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Order Denying Motion to Vacate

Order Denying Motion to Vacate Held Appealable "Under the Circumstances"

Tim Kowal     October 22, 2021

Appealability is a jurisdictional question. A jurisdictional question is one that the law answers either one way or the other, and there is nothing the court can do about it. So when a court answers a jurisdictional question with, "under the circumstances," that is a clue that something strange is going on.

That is how the court answered the question whether an order denying a motion to vacate a conservator's final account in Hudson v. Foster (D2d5 Sep. 7, 2021) ___ Cal.Rptr.3d ___ 2021 WL 4059808. While the order settling an account of a fiduciary is appealable under Probate Code section 1300(b), an order denying a motion to vacate on equitable grounds generally is not appealable. (Kalenian v. Insen (2014) 225 Cal.App.4th 569, 575–576 (Kalenian); Estate of Baker (1915) 170 Cal. 578, 581–582 (Baker).) (Already the word "generally" is problematic.)

But in this case, the appellant-conservatee urged that his conservator had concealed information. Owing to that concealment, the appellant effectively was deprived of the opportunity to appeal directly from the order approving the account.

The Second District Court of Appeal agreed. "Under limited circumstances, however, a probate court order denying a motion to vacate on equitable grounds is appealable. (Kalenian, supra, 225 Cal.App.4th at p. 577.) If the judgment or decree was final and appealable, then an order refusing to vacate the judgment or decree is appealable “when, for reasons involving no fault of the appealing party, he has never been given an opportunity to appeal directly from the judgment or decree.” (Baker, supra, 170 Cal. at p. 582.)

The Hudson court did not mention this, but there is authority that holds an order denying a motion to vacate is appealable where the circumstances wrongfully deprived the appellant of the right to appeal from the underlying order. Such as, where, due to duress, the record did not disclose the grounds for appeal. (Marriage of Brockman (1987) 194 Cal.App.3d 1035, 1043; Cope v. Cope (1964) 230 Cal.App.2d 218, 228-229.)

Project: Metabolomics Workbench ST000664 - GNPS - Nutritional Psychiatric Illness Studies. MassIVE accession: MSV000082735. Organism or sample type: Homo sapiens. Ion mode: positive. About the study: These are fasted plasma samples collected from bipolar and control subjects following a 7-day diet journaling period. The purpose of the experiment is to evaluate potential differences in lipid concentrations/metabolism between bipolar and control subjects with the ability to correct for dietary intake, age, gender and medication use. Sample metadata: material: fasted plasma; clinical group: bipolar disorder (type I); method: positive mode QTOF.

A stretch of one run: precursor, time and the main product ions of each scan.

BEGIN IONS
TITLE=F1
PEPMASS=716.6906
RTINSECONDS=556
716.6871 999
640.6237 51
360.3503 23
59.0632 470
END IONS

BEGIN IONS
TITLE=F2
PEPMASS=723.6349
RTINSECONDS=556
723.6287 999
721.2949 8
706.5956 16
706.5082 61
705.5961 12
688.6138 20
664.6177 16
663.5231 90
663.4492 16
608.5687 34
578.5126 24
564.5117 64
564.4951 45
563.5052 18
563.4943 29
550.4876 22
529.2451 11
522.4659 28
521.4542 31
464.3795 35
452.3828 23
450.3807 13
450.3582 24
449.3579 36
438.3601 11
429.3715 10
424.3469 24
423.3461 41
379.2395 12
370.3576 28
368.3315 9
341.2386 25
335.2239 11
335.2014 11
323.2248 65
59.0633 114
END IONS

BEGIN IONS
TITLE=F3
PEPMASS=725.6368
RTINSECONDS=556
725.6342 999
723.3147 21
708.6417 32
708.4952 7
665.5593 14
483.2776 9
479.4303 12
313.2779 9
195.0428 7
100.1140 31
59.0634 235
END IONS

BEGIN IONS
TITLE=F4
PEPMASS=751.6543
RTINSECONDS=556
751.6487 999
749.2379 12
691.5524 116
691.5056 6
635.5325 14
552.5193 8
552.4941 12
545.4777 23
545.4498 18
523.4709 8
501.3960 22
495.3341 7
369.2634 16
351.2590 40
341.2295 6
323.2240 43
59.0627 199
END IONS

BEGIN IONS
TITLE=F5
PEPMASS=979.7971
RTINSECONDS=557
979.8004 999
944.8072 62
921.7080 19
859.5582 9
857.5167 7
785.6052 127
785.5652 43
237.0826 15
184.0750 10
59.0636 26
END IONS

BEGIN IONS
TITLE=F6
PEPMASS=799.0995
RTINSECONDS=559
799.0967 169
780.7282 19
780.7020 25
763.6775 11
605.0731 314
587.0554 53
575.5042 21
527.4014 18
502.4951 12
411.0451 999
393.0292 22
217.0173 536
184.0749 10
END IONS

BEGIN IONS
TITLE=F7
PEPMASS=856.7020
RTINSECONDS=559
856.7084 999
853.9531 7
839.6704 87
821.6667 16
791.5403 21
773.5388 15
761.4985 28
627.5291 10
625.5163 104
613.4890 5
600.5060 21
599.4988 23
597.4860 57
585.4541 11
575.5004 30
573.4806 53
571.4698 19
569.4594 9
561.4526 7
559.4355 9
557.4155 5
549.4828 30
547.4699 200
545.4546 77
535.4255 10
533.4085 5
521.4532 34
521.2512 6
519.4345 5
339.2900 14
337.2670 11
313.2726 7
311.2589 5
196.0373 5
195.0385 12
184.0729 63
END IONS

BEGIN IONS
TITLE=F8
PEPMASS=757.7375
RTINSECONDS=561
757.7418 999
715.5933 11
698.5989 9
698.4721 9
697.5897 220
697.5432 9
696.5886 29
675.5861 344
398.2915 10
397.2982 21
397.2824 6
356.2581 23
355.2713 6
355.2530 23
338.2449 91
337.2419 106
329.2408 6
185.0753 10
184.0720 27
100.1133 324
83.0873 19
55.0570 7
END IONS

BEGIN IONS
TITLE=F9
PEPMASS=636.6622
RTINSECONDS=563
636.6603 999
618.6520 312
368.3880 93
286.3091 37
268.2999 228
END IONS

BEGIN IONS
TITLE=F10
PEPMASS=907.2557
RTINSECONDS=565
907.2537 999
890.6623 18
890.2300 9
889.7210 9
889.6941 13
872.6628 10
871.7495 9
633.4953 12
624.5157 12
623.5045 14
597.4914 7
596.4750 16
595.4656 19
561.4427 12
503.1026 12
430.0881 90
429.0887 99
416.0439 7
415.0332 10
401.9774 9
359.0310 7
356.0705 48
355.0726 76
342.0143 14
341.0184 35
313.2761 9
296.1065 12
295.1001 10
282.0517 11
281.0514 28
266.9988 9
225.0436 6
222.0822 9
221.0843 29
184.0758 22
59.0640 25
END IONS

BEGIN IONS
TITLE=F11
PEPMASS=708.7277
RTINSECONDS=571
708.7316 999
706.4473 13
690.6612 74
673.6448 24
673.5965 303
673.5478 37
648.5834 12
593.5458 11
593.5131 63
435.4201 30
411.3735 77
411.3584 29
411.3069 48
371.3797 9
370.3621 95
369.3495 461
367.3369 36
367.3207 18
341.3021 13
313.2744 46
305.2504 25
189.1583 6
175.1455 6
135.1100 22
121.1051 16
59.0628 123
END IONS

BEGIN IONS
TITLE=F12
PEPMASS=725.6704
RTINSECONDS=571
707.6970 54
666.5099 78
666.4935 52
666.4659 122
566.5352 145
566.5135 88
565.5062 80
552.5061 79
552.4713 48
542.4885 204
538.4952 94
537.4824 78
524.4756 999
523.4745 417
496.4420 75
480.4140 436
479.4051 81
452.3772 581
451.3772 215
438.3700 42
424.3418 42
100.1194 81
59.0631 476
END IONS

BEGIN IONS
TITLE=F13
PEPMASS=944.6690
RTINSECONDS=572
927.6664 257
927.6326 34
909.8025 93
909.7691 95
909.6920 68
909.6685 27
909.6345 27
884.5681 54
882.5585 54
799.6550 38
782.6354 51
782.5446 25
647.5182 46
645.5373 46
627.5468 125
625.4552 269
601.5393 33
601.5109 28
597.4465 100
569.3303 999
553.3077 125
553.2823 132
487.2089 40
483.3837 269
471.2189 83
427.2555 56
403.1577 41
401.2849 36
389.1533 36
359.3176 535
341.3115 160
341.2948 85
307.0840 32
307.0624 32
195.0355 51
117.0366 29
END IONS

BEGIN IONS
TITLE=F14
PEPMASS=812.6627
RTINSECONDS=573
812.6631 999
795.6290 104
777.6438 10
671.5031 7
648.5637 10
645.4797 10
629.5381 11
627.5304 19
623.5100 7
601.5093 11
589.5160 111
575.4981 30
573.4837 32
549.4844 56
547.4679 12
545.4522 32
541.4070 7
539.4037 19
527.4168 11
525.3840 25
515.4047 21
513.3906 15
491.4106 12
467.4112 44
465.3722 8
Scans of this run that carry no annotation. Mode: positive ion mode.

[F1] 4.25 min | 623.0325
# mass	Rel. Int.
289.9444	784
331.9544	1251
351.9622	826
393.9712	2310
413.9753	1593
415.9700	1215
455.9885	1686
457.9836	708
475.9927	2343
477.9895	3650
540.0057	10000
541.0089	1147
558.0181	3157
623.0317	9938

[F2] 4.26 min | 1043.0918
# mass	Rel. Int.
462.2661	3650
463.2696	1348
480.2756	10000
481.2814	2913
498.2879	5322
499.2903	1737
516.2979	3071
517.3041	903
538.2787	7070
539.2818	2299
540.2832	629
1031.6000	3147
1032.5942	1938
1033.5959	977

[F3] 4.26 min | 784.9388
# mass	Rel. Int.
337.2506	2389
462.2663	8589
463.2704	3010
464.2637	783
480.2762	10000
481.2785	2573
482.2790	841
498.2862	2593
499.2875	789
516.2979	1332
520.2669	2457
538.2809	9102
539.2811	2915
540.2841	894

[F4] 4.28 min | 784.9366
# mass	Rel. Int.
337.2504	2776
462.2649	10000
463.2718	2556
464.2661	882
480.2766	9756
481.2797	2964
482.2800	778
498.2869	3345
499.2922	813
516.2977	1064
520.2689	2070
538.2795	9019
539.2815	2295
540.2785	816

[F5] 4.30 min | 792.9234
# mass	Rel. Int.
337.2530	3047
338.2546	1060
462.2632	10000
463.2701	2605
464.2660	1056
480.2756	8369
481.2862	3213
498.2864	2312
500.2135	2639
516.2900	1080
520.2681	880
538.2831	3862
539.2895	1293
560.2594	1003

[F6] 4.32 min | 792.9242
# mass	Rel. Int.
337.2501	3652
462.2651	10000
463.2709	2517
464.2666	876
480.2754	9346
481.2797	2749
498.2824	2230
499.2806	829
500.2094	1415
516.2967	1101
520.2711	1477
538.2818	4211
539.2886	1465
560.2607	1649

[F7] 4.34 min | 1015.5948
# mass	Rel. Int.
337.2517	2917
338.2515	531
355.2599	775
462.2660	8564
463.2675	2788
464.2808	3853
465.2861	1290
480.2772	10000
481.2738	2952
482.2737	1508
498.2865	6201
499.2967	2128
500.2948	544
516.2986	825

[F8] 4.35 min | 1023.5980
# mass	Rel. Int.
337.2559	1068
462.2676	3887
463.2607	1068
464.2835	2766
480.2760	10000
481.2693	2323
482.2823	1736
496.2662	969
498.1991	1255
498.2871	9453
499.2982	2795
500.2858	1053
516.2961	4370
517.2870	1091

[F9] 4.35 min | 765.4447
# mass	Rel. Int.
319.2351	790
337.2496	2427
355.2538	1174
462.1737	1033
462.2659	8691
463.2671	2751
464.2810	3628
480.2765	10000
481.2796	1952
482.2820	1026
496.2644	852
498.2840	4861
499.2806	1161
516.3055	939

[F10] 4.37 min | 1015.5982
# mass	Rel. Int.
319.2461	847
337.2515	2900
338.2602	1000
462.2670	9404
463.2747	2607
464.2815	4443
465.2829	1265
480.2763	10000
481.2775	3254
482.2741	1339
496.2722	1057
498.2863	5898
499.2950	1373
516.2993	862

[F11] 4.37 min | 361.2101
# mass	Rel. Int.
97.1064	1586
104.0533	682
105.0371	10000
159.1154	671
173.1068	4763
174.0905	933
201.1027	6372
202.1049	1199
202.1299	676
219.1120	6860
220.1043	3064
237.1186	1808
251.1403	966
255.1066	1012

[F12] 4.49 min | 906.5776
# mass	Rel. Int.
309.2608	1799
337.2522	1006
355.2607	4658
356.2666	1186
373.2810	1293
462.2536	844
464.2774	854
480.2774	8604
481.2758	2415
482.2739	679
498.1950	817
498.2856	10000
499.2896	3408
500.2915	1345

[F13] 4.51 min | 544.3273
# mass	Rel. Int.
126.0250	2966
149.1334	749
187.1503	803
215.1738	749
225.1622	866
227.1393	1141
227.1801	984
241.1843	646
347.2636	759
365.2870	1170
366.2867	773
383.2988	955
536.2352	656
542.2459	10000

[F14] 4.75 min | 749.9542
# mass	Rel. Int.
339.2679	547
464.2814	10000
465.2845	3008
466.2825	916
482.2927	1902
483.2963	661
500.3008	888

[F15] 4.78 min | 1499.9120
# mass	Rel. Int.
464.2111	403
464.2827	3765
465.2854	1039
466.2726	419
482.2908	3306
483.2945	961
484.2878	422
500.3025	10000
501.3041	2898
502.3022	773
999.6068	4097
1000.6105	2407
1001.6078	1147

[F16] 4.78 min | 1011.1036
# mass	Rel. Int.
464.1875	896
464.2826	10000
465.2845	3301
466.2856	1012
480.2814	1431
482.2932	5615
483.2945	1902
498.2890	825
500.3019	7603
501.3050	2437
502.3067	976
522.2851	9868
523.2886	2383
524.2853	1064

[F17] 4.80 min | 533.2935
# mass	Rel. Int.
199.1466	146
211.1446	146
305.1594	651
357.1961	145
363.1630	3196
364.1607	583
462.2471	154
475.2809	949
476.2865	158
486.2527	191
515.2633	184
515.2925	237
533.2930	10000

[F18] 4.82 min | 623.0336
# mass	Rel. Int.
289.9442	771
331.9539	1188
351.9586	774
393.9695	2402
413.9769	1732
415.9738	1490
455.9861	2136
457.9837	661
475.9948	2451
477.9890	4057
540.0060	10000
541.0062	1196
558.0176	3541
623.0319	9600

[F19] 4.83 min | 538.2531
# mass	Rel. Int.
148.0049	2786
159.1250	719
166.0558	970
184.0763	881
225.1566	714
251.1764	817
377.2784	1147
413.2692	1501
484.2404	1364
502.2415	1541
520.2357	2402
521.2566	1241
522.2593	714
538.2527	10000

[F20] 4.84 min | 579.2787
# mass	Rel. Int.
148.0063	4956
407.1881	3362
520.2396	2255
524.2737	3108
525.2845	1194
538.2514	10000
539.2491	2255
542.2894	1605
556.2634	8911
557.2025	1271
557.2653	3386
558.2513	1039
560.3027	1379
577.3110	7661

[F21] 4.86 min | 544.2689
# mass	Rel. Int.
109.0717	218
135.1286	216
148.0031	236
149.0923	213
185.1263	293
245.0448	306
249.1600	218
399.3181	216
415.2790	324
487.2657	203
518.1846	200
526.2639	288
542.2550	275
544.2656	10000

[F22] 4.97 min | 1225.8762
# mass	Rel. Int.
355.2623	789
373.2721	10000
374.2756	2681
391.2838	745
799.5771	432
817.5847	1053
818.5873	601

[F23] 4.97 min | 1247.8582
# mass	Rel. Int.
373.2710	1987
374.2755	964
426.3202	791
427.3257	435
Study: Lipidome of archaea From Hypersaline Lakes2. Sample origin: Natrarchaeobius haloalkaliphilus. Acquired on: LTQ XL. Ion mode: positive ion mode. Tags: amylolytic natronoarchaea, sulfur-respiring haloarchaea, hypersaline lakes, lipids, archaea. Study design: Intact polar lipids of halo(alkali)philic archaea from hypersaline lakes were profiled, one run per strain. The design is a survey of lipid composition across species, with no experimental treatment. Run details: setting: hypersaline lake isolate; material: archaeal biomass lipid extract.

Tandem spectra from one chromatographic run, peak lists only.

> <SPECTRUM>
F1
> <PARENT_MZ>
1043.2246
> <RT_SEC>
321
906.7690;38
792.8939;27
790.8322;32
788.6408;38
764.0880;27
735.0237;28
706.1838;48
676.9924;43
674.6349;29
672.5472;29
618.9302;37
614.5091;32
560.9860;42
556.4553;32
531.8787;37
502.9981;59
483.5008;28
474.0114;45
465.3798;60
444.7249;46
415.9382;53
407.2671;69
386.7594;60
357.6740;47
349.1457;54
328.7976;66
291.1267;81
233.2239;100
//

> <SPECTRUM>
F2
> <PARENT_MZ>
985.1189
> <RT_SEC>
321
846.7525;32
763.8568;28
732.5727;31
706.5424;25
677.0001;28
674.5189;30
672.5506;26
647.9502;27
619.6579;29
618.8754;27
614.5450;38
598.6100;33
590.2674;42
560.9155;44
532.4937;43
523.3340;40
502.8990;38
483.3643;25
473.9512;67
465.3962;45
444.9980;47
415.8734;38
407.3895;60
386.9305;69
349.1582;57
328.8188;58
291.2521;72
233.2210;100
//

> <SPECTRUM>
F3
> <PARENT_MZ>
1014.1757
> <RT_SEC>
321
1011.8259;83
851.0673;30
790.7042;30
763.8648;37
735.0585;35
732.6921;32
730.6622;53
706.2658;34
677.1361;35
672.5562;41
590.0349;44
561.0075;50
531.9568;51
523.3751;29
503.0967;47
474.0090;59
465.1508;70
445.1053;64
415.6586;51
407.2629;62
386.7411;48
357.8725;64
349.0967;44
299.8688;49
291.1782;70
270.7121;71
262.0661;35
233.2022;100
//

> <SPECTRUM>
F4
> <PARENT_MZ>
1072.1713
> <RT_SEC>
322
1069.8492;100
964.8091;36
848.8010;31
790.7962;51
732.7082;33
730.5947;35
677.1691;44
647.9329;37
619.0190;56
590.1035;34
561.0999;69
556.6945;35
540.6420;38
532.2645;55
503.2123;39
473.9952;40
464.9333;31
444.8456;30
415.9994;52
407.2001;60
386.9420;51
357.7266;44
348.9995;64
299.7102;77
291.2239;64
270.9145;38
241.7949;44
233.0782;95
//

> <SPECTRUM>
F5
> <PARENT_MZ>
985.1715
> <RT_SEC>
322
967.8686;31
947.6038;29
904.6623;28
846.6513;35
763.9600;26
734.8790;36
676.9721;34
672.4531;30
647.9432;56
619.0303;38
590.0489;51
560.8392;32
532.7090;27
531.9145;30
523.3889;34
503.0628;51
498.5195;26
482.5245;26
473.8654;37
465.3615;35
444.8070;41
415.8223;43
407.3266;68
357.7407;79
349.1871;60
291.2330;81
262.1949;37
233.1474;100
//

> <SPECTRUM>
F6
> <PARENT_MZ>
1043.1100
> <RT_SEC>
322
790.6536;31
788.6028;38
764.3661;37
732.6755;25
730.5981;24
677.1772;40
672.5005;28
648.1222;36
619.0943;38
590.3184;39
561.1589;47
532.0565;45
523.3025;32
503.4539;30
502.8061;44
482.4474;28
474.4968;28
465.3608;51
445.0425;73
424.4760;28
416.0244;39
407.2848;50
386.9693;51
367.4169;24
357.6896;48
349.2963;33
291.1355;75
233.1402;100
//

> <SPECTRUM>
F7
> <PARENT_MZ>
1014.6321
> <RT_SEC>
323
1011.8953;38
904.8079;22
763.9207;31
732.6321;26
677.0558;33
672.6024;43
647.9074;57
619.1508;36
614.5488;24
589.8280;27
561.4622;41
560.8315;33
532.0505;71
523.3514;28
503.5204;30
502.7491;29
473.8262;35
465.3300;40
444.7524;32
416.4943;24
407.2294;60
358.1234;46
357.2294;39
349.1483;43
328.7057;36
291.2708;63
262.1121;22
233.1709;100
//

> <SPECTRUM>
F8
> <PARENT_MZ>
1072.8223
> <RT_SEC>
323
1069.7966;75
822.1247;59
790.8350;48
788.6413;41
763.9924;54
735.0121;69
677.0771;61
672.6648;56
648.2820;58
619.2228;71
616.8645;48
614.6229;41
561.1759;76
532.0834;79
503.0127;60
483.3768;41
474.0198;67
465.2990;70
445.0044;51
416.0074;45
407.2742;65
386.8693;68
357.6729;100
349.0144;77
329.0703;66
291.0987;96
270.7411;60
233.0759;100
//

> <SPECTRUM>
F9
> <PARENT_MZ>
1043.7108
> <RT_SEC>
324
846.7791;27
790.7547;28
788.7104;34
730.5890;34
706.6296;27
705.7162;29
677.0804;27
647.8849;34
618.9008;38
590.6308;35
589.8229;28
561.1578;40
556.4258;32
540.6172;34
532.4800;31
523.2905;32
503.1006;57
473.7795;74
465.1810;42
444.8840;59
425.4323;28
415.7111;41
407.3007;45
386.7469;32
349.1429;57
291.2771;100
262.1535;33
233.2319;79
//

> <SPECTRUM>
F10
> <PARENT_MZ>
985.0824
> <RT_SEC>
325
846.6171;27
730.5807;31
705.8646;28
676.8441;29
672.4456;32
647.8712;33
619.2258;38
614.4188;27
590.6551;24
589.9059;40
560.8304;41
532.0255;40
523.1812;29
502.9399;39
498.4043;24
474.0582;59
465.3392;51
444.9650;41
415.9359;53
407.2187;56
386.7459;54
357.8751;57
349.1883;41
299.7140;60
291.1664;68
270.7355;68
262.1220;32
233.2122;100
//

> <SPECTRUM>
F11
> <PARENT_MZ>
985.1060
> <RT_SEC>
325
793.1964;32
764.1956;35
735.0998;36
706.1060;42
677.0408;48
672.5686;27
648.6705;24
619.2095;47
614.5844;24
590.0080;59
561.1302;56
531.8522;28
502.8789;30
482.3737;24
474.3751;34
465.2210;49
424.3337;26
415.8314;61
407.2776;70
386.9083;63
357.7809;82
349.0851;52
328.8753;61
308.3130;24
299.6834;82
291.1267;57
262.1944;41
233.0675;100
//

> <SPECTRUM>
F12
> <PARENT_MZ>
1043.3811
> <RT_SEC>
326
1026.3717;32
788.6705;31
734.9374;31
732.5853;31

The probate court had concluded, incorrectly, that the appellant's access to information meant he ought to have discovered the alleged concealment. The Court of Appeal held this was the wrong standard because he conservatee is entitled to rely on information in a conservator's report as being accurate. A conservatee's "mere access-to-information did not trigger an obligation to comb through the records to verify the truth of [the fiduciary's] representations."

Comment: The large number of exceptions to the nonappealability of orders denying motions to vacate undermine the notion that appealability is jurisdictional. Perhaps the Supreme Court or the legislature should consider offering clarification.

Tim Kowal is an appellate specialist certified by the California State Bar Board of Legal Specialization. Tim helps trial attorneys and clients win their cases and avoid error on appeal. He co-hosts the Cal. Appellate Law Podcast at CALpodcast.com, and publishes summaries of cases and appellate tips for trial attorneys. Contact Tim at [email protected] or (949) 676-9989.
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